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    A Nomogram for Predicting Non-Response to Surgery One Year after Elective Total Hip Replacement
    Dowsey, MM ; Spelman, T ; Choong, PFM (MDPI, 2022-03-01)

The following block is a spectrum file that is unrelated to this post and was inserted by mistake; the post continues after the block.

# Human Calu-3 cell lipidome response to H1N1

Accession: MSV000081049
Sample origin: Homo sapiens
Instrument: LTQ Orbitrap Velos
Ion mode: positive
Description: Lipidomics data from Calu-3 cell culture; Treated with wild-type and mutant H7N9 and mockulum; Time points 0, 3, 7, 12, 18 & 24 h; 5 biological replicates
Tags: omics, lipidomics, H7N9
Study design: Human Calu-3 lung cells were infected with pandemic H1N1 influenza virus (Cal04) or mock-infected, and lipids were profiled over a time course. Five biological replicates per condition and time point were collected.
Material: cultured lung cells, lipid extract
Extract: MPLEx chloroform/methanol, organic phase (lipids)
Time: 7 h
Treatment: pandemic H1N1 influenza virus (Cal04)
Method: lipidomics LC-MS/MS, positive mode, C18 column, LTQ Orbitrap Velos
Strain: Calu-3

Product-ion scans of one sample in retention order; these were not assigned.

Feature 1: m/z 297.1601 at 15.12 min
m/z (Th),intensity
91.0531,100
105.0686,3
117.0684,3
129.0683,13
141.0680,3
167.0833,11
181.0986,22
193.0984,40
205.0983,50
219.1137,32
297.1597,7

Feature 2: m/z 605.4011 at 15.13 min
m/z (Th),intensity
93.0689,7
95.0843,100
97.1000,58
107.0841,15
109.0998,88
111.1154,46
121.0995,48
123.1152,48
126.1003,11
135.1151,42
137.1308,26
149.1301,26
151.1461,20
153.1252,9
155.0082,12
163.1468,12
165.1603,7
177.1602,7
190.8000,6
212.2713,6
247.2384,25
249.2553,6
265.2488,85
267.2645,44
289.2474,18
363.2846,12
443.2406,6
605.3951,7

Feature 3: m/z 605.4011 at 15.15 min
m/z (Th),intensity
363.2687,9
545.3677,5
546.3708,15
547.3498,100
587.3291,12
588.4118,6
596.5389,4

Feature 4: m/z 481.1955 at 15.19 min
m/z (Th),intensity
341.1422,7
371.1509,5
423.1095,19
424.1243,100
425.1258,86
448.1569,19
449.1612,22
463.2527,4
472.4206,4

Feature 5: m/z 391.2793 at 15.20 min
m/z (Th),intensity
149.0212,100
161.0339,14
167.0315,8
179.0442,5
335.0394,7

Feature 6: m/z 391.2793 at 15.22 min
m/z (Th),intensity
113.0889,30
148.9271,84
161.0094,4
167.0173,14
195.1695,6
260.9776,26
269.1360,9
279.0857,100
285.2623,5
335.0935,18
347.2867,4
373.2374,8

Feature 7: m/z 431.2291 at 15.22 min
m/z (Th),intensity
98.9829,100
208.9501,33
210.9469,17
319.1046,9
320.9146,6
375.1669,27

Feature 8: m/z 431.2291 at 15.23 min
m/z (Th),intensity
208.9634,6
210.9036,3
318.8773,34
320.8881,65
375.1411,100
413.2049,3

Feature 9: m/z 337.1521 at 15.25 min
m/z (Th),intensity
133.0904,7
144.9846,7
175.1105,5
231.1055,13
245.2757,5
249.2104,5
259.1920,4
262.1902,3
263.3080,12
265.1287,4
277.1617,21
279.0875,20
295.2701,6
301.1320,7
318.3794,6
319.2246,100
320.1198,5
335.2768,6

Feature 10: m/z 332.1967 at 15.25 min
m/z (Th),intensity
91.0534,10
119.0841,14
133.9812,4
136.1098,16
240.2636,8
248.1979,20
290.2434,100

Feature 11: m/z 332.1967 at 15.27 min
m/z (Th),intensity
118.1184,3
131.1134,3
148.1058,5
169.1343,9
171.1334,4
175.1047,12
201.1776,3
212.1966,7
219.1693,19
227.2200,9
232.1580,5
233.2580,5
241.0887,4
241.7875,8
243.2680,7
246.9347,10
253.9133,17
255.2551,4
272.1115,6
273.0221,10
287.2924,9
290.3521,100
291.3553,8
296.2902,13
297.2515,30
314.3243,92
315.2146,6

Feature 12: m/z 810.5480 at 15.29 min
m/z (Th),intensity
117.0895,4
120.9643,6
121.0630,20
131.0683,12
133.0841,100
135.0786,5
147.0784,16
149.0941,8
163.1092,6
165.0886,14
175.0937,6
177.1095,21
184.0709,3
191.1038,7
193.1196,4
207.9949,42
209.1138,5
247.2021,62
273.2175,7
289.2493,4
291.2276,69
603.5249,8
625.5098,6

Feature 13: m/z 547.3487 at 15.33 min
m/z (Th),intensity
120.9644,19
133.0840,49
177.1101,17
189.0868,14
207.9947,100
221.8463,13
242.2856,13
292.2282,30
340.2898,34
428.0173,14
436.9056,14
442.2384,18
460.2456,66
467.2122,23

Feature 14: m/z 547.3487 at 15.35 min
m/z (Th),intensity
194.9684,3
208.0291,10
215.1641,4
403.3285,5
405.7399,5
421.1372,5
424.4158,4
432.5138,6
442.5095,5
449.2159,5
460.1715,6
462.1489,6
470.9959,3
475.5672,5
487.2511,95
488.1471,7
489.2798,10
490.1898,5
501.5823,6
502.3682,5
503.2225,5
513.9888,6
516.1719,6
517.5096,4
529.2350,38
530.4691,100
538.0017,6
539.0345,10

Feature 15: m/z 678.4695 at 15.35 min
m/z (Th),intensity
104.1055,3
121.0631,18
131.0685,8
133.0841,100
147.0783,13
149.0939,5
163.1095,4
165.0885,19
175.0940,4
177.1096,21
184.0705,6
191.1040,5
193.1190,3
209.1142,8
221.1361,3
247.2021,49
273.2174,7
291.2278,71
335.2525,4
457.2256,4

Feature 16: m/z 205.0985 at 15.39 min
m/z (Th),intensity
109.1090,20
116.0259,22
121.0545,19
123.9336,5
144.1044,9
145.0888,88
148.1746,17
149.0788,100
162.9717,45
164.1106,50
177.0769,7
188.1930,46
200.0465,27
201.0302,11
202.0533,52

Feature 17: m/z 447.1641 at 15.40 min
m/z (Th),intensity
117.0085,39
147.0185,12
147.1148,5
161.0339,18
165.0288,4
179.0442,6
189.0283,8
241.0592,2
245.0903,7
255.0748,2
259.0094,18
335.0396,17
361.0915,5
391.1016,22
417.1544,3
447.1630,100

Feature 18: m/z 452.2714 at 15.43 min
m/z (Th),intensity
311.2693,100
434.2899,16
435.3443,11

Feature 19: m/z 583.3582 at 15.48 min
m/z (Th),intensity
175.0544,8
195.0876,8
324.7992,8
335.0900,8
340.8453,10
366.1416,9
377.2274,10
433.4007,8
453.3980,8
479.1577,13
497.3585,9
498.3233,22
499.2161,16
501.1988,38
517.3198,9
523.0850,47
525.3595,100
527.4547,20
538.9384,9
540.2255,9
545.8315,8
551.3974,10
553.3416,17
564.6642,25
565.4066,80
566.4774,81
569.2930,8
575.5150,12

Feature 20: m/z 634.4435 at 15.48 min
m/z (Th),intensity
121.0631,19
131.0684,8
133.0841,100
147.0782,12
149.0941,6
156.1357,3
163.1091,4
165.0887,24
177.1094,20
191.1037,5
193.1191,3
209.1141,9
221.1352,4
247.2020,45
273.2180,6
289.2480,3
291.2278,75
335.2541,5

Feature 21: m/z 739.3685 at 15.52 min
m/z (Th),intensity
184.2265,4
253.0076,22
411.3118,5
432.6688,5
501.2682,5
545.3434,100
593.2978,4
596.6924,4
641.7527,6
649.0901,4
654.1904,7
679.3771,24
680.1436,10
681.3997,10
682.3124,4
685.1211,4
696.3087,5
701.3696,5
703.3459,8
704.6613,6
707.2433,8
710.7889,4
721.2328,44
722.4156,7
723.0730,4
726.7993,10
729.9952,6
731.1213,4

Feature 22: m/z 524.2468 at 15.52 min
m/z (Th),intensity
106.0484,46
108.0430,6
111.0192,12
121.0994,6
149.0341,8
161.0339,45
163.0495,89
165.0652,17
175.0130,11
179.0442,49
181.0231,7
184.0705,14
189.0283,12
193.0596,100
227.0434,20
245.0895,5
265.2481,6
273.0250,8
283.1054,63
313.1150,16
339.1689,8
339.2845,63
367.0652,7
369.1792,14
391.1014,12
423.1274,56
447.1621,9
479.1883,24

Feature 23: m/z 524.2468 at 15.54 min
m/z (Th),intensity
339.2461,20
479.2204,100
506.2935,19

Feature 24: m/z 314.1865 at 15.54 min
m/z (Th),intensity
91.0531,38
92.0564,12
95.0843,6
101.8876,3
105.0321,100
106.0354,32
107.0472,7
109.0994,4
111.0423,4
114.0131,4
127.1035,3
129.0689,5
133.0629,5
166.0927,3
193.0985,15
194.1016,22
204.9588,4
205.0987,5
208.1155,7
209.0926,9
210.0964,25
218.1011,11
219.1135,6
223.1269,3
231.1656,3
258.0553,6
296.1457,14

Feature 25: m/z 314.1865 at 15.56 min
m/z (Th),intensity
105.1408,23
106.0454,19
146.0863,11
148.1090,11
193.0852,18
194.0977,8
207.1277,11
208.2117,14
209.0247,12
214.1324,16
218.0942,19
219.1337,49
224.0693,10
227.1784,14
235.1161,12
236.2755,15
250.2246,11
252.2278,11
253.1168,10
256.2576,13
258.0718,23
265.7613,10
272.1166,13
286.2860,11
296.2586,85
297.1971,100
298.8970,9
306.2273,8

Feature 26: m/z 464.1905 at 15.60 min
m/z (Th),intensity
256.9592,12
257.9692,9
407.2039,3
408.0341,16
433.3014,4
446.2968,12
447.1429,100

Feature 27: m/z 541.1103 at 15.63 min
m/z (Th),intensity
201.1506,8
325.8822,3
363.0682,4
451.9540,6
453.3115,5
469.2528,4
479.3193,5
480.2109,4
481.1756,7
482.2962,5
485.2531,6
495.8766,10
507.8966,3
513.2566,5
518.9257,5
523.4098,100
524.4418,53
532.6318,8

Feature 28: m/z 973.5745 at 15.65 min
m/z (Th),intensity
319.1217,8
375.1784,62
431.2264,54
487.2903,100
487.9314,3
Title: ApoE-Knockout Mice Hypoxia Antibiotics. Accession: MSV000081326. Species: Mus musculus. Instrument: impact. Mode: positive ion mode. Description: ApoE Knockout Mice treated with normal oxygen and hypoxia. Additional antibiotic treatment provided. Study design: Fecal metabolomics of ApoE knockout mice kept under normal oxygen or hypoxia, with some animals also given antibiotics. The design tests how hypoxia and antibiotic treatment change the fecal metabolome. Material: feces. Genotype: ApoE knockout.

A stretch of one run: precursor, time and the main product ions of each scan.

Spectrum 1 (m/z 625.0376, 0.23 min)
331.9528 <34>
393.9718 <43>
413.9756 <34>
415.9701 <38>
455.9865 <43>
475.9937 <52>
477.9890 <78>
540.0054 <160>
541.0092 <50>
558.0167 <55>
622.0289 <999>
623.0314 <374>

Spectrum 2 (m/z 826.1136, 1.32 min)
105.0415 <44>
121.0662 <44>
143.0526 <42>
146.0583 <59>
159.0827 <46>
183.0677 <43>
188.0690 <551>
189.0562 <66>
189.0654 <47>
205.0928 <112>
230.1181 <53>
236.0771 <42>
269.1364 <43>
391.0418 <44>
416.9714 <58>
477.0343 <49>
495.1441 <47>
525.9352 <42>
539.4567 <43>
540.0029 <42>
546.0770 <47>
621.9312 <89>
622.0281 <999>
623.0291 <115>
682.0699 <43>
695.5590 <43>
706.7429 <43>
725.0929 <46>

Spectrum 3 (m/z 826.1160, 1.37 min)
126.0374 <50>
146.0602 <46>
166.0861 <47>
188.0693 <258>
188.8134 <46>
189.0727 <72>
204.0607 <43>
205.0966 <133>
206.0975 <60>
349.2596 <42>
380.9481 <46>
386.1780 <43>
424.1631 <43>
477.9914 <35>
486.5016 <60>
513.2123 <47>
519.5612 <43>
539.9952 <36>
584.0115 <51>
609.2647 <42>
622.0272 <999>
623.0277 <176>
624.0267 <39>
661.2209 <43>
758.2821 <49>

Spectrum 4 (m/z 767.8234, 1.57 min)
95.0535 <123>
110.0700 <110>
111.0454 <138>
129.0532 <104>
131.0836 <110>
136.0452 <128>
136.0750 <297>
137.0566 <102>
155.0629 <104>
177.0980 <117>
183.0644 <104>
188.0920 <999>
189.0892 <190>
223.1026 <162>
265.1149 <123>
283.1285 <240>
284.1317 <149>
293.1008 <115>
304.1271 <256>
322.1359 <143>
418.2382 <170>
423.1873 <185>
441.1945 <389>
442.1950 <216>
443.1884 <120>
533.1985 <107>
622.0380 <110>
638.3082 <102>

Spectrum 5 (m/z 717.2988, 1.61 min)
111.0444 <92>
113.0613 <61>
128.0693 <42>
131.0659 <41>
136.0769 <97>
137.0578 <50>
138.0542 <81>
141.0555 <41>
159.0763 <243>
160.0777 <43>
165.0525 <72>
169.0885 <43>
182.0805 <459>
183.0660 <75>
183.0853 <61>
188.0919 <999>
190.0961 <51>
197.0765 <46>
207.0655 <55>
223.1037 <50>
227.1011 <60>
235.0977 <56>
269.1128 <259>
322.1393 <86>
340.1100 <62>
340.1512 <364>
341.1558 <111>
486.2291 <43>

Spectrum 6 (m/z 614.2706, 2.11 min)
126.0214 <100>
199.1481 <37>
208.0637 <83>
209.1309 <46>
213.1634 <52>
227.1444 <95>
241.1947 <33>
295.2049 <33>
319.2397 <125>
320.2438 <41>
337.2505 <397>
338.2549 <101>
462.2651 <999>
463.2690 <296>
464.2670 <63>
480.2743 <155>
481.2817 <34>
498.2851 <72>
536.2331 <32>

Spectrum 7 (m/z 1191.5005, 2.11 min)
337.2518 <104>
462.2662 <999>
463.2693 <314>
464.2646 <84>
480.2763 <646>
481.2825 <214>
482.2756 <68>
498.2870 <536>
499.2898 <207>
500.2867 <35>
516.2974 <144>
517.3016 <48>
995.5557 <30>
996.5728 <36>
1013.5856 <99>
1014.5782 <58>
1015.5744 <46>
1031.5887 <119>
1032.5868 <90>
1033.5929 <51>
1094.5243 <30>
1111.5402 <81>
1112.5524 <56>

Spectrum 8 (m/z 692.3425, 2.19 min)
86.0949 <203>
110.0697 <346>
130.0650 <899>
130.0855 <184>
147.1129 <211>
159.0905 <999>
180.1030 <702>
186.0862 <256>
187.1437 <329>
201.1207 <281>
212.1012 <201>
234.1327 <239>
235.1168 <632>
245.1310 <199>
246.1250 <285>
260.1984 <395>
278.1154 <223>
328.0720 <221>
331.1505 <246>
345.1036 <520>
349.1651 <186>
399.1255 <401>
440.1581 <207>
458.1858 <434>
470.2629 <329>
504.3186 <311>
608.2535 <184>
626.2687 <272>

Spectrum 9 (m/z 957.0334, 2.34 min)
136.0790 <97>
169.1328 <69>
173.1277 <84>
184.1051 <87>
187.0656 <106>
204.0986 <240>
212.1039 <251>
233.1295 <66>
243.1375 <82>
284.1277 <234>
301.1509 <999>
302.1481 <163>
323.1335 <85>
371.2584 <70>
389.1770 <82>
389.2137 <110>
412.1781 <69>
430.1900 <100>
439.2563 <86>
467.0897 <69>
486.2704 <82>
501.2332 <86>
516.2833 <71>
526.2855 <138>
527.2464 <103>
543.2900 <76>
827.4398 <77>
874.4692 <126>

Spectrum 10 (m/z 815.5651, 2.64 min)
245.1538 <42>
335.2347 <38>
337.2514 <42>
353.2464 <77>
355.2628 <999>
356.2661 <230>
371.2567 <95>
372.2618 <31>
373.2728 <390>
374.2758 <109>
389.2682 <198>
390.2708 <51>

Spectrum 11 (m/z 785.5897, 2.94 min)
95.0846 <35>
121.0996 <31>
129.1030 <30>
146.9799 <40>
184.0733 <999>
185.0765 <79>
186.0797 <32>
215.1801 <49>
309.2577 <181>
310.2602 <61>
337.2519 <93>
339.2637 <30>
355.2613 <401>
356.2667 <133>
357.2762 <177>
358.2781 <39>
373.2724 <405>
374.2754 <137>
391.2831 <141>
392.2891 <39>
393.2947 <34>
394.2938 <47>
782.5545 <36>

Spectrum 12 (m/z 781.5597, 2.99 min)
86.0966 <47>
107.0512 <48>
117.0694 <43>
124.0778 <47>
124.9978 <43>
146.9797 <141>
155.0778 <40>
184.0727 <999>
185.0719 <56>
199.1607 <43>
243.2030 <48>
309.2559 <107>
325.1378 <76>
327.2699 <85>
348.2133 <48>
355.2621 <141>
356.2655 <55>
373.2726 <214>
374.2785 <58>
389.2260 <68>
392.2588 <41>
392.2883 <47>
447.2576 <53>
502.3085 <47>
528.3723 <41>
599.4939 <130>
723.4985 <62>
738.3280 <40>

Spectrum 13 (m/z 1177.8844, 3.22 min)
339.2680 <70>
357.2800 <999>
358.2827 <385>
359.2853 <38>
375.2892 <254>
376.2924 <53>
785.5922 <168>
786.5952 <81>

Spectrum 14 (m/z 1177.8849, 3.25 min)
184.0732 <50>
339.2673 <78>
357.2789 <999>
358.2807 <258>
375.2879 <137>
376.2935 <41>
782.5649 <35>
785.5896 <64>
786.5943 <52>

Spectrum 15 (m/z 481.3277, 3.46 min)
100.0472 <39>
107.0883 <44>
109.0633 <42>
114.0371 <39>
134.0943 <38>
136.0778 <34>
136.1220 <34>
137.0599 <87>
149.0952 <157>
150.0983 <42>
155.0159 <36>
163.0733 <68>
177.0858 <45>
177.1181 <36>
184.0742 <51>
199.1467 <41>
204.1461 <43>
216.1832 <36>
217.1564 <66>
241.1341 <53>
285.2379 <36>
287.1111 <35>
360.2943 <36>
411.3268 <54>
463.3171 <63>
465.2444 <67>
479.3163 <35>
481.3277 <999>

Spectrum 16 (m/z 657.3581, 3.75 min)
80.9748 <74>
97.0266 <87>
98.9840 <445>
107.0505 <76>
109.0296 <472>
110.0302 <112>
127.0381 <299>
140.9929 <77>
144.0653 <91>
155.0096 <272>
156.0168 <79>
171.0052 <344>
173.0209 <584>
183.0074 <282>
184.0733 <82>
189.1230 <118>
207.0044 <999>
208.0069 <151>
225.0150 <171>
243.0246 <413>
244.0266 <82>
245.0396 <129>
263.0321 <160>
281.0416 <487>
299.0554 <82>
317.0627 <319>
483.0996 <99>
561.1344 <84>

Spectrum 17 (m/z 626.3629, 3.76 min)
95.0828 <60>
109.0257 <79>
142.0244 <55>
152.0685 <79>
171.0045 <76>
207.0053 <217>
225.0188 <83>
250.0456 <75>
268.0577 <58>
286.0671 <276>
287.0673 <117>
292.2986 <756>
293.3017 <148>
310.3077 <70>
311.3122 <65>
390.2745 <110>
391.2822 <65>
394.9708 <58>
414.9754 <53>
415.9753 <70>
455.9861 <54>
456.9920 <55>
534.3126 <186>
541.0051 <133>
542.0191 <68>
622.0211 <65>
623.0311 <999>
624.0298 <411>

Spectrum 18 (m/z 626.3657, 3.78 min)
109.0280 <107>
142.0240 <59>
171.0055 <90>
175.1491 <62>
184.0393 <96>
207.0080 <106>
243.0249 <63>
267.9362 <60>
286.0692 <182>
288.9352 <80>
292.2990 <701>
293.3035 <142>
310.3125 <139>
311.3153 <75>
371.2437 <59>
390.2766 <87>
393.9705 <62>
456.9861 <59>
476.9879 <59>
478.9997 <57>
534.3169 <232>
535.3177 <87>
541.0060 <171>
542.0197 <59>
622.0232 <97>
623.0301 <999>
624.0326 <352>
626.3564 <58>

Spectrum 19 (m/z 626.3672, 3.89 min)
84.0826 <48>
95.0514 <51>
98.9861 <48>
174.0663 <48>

BACKGROUND: Total hip replacement (THR) is a common and cost-effective procedure for end-stage osteoarthritis, but inappropriate utilization may be devaluing its true impact. The purpose of this study was to develop and test the internal validity of a prognostic algorithm for predicting the probability of non-response to THR surgery at 1 year. METHODS: Analysis of outcome data extracted from an institutional registry of individuals (N = 2177) following elective THR performed between January 2012 and December 2019. OMERACT-OARSI responder criteria were applied to Western Ontario and McMaster Universities Arthritis Index (WOMAC) pain and function scores at pre- and 1 year post-THR, to determine non-response to surgery. Independent prognostic correlates of post-operative non-response observed in adjusted modelling were then used to develop a nomogram. RESULTS: A total of 194 (8.9%) cases were deemed non-responders to THR. The degree of contribution (OR, 95% CI) of each explanatory factor to non-response on the nomogram was, morbid obesity (1.88, 1.16, 3.05), Kellgren-Lawrence grade <4 (1.89, 1.39, 2.56), WOMAC Global rating per 10 units (0.86, 0.79, 0.94) and the following co-morbidities: cerebrovascular disease (2.39, 1.33, 4.30), chronic pulmonary disease (1.64; 1.00, 2.71), connective tissue disease (1.99, 1.17, 3.39), diabetes (1.86, 1.26, 2.75) and liver disease (2.28, 0.99, 5.27). The concordance index for the nomogram was 0.70. CONCLUSION: We have developed a prognostic nomogram to calculate the probability of non-response to THR surgery. In doing so, we determined that both the probability of and predictive prognostic factors for non-response to THR differed from a previously developed nomogram for total knee replacement (TKR), confirming the benefit of designing decision support tools that are both condition and surgery site specific. Future external validation of the nomogram is required to confirm its generalisability.